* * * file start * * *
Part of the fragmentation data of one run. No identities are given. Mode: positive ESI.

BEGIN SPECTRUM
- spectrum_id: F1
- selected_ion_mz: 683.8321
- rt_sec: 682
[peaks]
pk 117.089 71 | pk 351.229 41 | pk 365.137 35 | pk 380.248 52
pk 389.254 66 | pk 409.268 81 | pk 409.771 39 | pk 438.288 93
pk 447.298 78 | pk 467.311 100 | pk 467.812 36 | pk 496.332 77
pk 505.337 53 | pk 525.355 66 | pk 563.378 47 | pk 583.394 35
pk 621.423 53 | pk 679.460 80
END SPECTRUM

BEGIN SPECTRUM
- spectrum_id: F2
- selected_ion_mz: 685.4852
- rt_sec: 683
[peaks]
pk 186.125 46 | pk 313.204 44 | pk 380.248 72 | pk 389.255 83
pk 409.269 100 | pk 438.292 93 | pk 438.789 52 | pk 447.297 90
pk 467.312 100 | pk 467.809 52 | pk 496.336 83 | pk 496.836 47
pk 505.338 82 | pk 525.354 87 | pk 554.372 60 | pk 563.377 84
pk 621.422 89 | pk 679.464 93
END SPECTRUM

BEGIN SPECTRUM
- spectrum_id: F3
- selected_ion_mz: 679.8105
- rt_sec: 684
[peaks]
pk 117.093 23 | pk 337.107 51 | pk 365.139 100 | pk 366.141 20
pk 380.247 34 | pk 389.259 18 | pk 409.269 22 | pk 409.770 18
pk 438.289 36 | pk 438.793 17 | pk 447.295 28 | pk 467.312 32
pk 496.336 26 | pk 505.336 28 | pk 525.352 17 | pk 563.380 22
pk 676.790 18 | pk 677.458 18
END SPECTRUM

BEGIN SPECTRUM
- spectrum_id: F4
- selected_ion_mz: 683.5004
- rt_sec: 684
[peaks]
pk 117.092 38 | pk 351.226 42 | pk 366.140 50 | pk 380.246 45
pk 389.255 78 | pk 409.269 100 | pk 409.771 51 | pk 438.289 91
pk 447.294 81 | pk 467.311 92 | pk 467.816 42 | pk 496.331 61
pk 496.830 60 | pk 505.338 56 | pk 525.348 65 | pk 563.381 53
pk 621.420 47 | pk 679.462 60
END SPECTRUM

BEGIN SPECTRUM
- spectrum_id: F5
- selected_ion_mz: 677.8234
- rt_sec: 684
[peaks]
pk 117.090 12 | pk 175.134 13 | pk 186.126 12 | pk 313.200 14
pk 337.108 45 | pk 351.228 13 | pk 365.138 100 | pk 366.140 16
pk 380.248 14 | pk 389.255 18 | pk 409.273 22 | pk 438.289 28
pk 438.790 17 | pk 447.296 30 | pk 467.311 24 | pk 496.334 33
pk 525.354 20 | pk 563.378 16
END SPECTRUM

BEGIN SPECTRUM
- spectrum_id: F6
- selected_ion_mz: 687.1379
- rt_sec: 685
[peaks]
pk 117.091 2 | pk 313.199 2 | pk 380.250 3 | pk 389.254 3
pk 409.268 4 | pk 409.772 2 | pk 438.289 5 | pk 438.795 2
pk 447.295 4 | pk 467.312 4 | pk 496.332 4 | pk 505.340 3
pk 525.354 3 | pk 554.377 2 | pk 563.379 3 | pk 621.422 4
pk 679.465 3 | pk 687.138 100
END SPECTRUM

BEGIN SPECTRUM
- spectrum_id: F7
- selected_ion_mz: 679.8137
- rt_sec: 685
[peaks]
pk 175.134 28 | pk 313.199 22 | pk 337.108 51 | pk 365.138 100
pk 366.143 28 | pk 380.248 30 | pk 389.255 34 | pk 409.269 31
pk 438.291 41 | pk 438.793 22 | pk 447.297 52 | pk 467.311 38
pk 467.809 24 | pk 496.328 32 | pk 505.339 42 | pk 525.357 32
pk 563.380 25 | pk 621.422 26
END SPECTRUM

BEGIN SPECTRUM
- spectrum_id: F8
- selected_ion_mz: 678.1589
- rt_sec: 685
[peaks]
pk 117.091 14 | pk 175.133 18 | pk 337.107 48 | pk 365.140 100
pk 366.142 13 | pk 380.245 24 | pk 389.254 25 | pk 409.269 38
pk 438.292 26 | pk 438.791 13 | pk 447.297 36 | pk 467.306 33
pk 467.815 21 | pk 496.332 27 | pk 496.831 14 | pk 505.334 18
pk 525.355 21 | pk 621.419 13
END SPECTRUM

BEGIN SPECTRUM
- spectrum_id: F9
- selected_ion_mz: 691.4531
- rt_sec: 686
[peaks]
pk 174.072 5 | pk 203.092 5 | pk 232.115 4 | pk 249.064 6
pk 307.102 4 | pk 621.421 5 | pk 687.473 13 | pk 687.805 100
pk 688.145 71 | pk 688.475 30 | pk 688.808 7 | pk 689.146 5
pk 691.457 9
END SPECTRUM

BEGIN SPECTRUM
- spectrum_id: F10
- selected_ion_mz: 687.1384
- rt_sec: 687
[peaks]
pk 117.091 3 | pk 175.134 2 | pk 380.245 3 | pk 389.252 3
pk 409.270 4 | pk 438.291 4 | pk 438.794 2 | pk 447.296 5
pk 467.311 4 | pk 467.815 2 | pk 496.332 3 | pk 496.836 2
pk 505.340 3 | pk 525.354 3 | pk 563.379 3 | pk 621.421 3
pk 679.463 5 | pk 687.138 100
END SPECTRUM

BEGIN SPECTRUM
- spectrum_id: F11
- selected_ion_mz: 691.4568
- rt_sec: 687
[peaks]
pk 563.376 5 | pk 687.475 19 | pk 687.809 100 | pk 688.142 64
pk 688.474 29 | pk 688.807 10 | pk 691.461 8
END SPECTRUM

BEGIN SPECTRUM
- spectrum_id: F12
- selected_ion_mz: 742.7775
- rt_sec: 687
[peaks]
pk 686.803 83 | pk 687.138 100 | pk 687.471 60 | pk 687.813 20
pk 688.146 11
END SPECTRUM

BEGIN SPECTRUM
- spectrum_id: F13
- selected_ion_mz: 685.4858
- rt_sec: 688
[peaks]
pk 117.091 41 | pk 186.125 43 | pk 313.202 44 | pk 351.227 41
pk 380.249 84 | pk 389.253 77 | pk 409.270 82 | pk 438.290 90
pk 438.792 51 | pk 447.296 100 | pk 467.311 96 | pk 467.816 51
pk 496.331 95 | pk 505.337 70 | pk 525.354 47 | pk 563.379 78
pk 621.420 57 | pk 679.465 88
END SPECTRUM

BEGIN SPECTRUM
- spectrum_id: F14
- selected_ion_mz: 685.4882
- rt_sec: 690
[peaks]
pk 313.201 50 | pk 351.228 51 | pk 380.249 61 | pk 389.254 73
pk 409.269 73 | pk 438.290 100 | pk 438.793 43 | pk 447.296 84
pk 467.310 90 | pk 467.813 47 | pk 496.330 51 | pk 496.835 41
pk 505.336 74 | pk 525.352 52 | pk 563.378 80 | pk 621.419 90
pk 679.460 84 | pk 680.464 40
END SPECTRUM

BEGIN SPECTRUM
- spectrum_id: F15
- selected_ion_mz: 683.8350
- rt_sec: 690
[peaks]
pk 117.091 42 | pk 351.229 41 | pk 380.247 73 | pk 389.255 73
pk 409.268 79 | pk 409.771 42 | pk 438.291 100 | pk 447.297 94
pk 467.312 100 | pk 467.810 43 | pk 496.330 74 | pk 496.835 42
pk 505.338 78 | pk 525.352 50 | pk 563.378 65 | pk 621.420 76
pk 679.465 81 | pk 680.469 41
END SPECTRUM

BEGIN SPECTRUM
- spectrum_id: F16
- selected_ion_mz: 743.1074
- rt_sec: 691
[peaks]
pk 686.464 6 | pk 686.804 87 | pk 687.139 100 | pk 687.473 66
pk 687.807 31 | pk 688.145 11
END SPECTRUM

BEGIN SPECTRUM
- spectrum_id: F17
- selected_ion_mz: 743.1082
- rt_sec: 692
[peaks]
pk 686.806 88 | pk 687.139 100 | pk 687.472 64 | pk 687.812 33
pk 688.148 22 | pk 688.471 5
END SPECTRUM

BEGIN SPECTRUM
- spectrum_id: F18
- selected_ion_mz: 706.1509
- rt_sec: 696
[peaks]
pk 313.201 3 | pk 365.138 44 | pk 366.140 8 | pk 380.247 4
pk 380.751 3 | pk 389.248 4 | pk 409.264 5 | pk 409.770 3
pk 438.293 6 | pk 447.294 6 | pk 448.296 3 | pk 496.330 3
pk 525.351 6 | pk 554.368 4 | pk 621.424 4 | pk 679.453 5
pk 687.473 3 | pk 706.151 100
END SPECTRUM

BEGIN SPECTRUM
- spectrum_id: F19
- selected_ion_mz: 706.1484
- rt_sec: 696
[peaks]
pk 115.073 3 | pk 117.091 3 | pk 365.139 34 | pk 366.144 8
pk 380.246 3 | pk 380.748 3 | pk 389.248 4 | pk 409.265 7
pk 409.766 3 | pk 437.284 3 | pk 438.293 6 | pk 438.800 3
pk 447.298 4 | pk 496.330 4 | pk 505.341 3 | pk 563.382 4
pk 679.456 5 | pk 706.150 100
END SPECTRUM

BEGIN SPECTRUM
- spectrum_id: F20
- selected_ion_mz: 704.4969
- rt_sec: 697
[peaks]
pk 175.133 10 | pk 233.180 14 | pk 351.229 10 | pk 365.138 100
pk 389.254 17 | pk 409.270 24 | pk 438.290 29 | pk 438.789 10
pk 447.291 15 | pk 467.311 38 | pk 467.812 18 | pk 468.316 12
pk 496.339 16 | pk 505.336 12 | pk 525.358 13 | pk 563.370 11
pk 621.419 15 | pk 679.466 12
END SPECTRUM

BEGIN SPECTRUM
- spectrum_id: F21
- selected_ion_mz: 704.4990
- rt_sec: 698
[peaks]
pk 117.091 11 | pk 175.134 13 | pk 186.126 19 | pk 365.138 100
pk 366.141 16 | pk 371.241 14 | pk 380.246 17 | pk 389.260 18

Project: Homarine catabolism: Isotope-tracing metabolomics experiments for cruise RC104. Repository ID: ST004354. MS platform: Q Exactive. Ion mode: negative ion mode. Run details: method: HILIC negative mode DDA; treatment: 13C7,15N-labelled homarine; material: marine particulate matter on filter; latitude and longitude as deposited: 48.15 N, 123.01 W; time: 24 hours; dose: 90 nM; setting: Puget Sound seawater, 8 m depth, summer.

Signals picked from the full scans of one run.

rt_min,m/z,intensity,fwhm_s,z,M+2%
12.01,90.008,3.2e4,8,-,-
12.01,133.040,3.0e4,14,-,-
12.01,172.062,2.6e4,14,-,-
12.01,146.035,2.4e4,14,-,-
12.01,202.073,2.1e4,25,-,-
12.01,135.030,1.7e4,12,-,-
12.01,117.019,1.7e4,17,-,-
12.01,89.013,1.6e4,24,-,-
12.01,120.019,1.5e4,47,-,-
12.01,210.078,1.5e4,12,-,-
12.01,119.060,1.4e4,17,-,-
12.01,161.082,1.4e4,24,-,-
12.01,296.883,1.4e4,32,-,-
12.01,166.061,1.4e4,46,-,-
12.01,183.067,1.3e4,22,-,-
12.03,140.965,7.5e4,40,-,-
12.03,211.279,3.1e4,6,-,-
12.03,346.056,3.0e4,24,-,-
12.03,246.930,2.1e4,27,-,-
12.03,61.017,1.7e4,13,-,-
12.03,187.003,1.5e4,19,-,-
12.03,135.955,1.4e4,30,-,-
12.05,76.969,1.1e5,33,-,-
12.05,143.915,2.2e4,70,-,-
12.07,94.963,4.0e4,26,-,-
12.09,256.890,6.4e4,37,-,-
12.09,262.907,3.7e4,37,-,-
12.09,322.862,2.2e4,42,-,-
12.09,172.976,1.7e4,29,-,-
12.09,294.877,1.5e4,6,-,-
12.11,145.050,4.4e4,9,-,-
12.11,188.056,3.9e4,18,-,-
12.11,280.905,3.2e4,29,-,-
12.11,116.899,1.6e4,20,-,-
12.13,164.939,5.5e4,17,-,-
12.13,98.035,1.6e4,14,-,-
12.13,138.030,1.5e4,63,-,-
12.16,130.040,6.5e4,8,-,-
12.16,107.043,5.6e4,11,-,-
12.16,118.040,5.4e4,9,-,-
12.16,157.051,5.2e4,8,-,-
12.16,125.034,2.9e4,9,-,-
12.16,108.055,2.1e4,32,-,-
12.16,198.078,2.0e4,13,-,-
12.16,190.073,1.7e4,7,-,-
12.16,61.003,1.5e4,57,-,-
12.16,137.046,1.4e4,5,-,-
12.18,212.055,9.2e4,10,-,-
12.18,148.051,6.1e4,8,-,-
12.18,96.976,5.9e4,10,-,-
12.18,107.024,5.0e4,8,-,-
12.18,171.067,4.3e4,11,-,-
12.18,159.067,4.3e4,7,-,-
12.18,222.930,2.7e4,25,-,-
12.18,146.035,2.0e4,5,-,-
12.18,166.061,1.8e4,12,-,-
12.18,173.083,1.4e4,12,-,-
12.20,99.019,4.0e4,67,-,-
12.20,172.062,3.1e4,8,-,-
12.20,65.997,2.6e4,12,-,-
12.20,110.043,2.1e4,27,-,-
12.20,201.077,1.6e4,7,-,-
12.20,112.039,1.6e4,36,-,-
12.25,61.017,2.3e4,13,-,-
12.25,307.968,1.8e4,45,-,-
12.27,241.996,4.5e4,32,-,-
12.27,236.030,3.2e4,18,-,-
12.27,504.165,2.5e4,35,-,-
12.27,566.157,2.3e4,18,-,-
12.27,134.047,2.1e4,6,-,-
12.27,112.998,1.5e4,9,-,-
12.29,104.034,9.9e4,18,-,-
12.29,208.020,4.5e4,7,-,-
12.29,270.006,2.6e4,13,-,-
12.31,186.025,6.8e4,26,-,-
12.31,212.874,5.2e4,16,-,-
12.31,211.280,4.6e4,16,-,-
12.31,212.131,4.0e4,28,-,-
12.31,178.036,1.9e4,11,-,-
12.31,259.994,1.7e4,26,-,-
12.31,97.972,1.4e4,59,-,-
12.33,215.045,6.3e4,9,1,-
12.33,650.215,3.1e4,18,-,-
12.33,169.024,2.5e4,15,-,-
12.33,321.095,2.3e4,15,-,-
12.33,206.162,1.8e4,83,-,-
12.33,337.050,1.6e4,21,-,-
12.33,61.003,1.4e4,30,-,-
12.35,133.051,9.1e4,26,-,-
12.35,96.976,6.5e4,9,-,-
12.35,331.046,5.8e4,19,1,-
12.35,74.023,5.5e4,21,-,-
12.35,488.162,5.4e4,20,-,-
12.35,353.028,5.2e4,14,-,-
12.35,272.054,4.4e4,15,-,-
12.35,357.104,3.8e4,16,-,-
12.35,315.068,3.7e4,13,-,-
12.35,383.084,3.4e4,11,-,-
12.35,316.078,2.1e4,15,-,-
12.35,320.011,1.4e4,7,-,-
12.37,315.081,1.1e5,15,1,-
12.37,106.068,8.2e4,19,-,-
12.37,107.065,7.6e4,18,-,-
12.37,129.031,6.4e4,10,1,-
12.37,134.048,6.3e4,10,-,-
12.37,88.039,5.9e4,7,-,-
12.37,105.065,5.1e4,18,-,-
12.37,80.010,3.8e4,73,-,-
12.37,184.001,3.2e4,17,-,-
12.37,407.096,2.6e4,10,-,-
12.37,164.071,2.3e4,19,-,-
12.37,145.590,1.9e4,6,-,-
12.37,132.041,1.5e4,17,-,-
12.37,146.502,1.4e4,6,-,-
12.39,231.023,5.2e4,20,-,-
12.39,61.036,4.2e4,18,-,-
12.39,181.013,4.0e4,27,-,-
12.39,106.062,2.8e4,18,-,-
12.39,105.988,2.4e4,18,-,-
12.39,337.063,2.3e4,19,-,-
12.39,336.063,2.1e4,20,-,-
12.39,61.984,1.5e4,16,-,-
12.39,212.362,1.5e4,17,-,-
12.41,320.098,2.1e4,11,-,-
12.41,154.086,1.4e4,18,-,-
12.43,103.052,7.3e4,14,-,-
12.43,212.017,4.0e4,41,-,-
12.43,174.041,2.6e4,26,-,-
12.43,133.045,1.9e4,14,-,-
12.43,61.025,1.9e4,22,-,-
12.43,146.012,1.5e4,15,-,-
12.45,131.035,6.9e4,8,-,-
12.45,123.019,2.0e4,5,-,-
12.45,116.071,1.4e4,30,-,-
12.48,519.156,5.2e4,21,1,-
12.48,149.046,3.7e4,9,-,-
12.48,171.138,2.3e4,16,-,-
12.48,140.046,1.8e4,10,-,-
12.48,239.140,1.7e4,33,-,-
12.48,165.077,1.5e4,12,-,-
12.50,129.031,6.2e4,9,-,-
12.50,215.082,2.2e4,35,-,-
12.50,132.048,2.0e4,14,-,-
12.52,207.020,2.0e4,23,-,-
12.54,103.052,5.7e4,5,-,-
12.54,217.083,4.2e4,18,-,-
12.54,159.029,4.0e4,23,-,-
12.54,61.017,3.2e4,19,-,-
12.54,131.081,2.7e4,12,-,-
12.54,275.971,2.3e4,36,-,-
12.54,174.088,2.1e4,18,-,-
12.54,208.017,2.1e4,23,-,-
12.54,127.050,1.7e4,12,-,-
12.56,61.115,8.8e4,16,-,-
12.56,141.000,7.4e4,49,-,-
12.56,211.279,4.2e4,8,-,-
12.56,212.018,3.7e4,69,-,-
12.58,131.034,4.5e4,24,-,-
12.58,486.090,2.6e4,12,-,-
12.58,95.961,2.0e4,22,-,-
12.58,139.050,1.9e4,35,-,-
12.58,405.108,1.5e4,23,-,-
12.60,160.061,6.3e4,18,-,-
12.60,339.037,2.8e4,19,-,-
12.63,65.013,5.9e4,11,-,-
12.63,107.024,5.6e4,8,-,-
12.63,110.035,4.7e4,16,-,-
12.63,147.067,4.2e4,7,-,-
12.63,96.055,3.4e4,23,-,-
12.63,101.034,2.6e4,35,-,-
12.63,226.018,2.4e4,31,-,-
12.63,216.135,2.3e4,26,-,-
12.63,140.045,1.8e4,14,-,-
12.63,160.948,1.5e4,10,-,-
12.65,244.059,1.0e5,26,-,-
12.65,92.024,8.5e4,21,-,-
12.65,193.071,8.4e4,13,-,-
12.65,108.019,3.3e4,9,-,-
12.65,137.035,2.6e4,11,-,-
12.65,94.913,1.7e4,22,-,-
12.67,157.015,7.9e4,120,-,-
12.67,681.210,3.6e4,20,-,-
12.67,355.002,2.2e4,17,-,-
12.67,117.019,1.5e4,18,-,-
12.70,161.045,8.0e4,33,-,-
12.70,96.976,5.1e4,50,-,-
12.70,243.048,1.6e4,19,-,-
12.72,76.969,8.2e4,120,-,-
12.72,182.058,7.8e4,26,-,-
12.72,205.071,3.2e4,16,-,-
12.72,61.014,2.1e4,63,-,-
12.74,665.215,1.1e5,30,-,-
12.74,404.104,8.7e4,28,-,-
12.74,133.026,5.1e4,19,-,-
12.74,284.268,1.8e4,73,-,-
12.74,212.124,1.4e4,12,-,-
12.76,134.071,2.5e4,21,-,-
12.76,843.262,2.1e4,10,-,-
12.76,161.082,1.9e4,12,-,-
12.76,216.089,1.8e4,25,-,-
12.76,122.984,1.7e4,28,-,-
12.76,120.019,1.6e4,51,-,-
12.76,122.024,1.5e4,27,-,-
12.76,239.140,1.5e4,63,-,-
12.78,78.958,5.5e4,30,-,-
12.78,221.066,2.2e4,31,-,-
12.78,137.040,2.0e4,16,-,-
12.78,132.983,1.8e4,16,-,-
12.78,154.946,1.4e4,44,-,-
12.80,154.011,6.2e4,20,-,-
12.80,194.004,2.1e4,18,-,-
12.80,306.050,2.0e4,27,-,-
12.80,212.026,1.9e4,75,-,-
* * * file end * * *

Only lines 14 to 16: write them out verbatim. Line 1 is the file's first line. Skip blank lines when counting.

- spectrum_id: F2
- selected_ion_mz: 685.4852
- rt_sec: 683